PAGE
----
Frankenstein is, arguably, one of the most iconic novels in English literature. With its powerful, unsettling plot, isolated characters, and the wretched creature at its center, it has become part of the Western cultural fabric. Mary Shelley reminds us that the error of the scientist can have dreadful consequences if the rest of society proves to be irresponsible. Frankenstein’s one sin is a sin of omission, rather than a sin of commission: he fails to accept the responsibilities of his creativity, and for this he is punished. But the real villain of the work is mankind, the social animal that blindly abuses his tools.
Frankenstein is read today in two slightly different versions: the first edition of 1818, written by a very young Mary Shelley; and the edition of 1831, in which irreversible fate is more powerful than human free will. Other minor differences between the two texts originate in yet another 1823 version. This edition preferences the 1818 original text, which is more useful for students of British Romanticism. However, corrections from 1823 that the novelist chose to preserve in 1831 have been incorporated in the hope of doing justice to the young Mary Shelley without entirely disregarding the wishes of the mature author.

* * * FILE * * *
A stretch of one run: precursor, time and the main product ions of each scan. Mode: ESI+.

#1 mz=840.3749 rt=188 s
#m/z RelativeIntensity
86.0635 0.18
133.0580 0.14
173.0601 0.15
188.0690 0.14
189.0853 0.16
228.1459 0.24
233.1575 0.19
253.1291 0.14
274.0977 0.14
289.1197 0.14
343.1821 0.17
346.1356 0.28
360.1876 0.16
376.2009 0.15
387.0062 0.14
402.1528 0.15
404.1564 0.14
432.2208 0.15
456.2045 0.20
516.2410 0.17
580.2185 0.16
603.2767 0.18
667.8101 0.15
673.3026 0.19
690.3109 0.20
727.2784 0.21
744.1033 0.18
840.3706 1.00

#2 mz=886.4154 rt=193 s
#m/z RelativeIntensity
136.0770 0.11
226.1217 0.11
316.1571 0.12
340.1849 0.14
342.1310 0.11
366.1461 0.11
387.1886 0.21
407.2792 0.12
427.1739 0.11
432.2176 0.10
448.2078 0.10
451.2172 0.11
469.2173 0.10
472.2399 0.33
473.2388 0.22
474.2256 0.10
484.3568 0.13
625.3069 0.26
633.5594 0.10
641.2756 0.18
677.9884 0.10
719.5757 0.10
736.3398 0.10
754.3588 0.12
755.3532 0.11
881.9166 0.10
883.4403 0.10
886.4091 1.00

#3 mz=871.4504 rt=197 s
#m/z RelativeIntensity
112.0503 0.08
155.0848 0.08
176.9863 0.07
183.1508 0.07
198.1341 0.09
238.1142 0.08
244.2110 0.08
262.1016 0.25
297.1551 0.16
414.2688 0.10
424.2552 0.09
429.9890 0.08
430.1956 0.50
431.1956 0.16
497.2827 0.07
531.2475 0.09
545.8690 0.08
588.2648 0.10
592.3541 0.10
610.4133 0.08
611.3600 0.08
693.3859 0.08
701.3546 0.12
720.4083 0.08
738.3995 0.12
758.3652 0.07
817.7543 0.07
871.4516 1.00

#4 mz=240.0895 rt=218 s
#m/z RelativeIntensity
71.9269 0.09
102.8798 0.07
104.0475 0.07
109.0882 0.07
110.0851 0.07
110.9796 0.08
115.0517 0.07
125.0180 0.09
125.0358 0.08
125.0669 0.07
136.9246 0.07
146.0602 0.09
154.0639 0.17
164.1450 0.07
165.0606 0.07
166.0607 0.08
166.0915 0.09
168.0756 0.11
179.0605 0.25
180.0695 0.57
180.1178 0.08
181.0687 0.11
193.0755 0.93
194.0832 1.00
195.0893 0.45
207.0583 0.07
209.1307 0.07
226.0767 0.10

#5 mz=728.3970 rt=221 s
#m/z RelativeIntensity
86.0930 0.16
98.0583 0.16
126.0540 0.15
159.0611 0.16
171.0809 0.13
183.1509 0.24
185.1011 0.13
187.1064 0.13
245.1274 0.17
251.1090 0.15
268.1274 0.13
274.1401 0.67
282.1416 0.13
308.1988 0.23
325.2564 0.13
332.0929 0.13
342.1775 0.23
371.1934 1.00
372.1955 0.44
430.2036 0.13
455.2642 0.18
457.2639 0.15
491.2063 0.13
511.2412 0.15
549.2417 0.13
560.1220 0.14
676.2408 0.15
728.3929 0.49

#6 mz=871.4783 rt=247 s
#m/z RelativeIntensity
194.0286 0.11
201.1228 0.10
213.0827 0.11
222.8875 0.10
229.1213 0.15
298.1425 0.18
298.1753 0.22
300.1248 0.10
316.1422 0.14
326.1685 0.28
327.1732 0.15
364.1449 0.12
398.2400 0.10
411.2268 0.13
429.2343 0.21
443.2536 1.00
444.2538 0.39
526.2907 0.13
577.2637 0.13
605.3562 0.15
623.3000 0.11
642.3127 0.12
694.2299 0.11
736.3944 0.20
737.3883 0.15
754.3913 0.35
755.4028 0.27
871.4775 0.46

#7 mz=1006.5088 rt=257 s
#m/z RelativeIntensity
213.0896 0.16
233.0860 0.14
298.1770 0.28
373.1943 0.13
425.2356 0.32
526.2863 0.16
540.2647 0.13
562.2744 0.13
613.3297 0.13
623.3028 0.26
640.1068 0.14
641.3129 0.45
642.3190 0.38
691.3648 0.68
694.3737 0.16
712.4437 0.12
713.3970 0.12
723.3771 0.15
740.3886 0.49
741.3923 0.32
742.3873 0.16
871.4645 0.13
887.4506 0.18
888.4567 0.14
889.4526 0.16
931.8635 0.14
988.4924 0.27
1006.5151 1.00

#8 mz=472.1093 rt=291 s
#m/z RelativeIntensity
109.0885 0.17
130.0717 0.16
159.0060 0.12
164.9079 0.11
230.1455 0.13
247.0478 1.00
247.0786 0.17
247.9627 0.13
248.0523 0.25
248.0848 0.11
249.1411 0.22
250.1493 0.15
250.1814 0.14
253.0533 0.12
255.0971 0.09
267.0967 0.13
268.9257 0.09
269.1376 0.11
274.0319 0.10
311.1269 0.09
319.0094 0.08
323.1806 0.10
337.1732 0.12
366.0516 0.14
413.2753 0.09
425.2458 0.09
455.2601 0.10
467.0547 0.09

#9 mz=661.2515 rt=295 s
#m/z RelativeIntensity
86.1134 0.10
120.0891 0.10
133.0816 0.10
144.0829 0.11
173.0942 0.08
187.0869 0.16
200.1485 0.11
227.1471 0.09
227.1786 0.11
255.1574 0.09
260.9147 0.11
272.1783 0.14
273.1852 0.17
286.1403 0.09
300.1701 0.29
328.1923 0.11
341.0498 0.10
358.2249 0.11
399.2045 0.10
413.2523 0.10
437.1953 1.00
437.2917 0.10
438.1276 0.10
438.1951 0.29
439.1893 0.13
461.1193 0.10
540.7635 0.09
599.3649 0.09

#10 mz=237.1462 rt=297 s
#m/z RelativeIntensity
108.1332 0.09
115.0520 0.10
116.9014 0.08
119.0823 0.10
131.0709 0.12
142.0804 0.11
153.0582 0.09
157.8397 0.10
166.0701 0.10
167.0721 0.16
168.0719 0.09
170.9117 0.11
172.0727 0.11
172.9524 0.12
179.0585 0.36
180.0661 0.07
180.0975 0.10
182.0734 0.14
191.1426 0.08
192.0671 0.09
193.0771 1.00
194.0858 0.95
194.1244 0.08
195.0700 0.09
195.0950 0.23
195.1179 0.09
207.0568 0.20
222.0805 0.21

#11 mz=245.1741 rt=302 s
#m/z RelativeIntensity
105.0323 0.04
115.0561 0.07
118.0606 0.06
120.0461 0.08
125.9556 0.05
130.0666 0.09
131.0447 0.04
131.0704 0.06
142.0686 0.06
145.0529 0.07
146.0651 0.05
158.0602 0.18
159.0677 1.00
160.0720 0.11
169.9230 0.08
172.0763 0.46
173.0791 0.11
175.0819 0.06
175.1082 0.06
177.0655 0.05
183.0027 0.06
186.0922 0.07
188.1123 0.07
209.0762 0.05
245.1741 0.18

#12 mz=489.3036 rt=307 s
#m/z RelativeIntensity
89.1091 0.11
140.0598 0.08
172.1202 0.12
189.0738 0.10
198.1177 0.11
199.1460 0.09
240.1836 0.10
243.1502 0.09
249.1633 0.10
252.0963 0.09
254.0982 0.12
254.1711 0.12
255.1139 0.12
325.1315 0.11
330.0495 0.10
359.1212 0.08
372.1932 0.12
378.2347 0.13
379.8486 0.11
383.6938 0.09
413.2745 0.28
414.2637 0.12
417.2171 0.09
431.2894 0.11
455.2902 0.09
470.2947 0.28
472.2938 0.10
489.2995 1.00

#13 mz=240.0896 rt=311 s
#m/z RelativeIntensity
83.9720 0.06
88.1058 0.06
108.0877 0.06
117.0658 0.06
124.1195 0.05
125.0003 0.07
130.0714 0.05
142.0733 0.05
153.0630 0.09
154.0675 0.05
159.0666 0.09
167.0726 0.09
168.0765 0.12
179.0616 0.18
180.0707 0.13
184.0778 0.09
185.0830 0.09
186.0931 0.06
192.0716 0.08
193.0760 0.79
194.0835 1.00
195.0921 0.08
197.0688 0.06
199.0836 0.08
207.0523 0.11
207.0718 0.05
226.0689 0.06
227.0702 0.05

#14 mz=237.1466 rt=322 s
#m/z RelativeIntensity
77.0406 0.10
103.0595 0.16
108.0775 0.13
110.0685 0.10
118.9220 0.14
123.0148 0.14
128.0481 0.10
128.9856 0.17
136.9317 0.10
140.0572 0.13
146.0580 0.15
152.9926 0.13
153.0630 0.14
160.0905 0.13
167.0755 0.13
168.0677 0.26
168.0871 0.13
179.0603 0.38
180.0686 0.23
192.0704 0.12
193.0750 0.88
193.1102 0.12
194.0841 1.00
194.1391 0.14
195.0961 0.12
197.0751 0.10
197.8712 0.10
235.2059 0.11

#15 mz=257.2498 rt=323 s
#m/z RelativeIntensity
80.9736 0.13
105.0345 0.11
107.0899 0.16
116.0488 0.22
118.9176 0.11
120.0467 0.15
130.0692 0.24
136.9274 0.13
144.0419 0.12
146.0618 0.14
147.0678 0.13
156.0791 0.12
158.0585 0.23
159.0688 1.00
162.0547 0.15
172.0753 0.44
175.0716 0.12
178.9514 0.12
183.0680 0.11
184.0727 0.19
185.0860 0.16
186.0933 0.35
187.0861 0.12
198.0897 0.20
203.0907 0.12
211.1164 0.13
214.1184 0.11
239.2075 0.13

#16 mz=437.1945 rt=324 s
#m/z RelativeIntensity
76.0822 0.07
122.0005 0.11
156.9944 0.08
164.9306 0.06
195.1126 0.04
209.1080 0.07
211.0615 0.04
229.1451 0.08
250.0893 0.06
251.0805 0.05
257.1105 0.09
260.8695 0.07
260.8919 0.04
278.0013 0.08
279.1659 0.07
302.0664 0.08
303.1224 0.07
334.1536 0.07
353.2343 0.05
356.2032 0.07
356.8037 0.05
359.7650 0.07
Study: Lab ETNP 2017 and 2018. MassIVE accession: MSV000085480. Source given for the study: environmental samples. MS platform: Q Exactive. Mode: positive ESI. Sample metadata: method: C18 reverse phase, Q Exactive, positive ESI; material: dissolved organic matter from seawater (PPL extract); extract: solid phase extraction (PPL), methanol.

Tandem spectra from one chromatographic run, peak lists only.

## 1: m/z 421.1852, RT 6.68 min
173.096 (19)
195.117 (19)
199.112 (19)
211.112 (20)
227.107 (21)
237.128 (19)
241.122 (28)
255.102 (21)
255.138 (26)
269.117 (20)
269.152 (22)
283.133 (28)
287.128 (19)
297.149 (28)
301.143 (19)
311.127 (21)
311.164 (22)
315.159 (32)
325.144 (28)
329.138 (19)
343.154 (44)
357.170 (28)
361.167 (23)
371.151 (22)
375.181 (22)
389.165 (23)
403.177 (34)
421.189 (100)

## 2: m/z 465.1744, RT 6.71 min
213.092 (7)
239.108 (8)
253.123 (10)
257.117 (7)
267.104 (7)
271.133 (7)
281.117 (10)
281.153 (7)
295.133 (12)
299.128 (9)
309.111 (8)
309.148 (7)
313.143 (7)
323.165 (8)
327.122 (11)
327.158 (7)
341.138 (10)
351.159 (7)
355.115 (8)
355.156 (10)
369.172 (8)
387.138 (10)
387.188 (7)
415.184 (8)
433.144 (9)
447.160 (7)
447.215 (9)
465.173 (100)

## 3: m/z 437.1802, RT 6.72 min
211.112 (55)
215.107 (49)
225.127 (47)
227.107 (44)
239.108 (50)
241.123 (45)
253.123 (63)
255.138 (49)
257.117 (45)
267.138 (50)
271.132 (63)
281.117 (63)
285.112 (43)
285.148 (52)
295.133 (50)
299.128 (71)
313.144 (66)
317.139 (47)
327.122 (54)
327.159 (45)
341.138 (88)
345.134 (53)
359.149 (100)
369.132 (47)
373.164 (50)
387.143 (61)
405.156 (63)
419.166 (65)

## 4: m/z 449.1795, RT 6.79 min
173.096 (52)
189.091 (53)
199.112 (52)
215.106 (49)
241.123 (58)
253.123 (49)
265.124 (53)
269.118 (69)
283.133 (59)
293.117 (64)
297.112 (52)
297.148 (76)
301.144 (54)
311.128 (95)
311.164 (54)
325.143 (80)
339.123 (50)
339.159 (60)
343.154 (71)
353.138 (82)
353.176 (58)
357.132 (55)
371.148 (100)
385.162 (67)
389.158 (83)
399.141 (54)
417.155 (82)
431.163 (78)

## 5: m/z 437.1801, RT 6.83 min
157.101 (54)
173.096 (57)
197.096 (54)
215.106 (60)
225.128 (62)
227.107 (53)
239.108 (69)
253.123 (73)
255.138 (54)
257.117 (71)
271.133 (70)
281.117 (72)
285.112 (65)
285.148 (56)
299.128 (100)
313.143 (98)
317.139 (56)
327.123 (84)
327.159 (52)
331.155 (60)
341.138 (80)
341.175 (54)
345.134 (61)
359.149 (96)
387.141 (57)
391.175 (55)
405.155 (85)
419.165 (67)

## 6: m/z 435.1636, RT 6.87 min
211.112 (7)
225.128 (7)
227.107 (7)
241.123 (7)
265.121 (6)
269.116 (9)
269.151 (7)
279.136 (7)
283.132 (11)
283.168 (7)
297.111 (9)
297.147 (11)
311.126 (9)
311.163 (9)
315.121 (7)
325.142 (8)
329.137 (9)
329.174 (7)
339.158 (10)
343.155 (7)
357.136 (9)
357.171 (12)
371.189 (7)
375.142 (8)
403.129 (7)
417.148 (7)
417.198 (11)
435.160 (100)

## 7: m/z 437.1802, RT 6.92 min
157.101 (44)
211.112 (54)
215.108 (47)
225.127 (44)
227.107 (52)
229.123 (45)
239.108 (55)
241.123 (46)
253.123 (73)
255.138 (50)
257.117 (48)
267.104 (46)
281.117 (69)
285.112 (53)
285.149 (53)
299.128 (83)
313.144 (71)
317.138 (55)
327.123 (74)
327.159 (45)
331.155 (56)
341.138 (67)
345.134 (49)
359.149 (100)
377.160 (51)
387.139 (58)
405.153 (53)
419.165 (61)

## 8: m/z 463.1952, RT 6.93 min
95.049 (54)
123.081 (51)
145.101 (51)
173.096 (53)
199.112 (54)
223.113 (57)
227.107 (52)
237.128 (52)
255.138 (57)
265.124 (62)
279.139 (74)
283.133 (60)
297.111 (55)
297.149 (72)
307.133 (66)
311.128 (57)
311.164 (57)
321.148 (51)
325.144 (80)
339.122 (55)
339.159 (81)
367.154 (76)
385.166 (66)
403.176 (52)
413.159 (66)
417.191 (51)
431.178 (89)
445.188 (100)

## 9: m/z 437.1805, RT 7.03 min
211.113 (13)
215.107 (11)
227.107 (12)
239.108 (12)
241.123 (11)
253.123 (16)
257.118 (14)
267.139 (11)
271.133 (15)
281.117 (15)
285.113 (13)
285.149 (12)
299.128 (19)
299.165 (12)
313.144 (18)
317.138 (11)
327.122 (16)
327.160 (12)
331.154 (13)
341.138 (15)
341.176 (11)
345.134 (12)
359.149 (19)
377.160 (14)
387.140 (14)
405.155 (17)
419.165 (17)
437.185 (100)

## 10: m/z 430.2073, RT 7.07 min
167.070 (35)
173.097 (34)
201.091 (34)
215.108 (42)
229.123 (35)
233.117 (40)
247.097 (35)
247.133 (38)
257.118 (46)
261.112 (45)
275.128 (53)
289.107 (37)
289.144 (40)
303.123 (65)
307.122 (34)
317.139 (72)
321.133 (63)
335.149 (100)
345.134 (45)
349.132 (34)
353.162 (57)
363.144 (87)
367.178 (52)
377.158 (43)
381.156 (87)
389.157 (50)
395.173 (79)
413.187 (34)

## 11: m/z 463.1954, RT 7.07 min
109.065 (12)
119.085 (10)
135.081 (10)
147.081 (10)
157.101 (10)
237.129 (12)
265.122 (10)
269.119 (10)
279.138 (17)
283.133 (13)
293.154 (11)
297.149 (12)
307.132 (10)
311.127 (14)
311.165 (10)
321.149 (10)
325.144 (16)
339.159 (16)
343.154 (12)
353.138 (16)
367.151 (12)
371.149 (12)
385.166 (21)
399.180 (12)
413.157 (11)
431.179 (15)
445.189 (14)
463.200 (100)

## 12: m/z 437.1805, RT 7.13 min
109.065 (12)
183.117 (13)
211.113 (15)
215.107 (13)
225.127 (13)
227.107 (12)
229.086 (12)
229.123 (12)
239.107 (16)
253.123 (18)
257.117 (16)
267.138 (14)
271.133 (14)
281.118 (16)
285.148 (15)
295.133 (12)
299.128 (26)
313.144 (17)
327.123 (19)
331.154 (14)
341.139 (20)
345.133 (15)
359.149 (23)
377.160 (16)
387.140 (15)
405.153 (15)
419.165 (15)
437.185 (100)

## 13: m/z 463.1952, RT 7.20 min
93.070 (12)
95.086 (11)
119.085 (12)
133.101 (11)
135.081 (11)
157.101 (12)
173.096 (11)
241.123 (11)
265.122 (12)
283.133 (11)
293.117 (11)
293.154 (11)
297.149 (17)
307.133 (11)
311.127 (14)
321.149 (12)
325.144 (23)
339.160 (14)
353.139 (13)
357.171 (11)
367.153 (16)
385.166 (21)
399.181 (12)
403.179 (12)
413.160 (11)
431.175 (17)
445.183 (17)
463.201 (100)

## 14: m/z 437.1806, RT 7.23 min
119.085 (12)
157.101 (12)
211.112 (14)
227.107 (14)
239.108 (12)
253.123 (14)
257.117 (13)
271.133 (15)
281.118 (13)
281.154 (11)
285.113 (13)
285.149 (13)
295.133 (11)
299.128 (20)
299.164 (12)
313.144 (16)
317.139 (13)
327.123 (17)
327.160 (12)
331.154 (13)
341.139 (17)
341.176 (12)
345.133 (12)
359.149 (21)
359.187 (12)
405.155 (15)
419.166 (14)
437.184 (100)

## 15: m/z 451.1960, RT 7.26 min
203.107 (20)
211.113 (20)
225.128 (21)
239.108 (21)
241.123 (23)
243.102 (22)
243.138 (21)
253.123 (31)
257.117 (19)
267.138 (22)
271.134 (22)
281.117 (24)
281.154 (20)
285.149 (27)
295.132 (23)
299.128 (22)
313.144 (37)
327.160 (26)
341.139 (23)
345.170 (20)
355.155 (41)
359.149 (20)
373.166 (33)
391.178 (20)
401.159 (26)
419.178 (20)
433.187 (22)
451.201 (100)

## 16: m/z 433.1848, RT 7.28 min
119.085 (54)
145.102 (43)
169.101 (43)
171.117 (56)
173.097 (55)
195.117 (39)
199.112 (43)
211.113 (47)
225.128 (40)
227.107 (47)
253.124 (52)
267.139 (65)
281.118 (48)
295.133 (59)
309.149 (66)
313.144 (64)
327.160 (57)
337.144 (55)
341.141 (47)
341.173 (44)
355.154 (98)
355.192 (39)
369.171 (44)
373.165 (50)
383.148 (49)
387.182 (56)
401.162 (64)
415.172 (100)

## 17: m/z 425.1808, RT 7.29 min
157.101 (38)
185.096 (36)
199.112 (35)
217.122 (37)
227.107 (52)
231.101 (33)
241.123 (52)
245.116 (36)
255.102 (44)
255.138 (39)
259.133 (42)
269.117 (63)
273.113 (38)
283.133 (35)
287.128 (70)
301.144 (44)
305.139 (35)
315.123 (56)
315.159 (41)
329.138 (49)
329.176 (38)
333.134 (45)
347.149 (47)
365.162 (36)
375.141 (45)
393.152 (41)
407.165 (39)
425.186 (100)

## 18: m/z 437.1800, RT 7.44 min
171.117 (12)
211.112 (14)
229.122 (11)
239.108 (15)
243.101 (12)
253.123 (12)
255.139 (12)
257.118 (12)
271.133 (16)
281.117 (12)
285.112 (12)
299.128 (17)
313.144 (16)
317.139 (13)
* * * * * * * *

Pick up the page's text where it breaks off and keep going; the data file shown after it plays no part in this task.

The introduction to this critical edition guides the reader through the themes and aspects of the novel and highlights their importance for today's reader. Annotations help explain and inform the reading. The quality of the book and the legibility of the font, both in the text and in the footnotes, enhance the reading experience.
Ideal for AP English classes and for junior college and first year university students.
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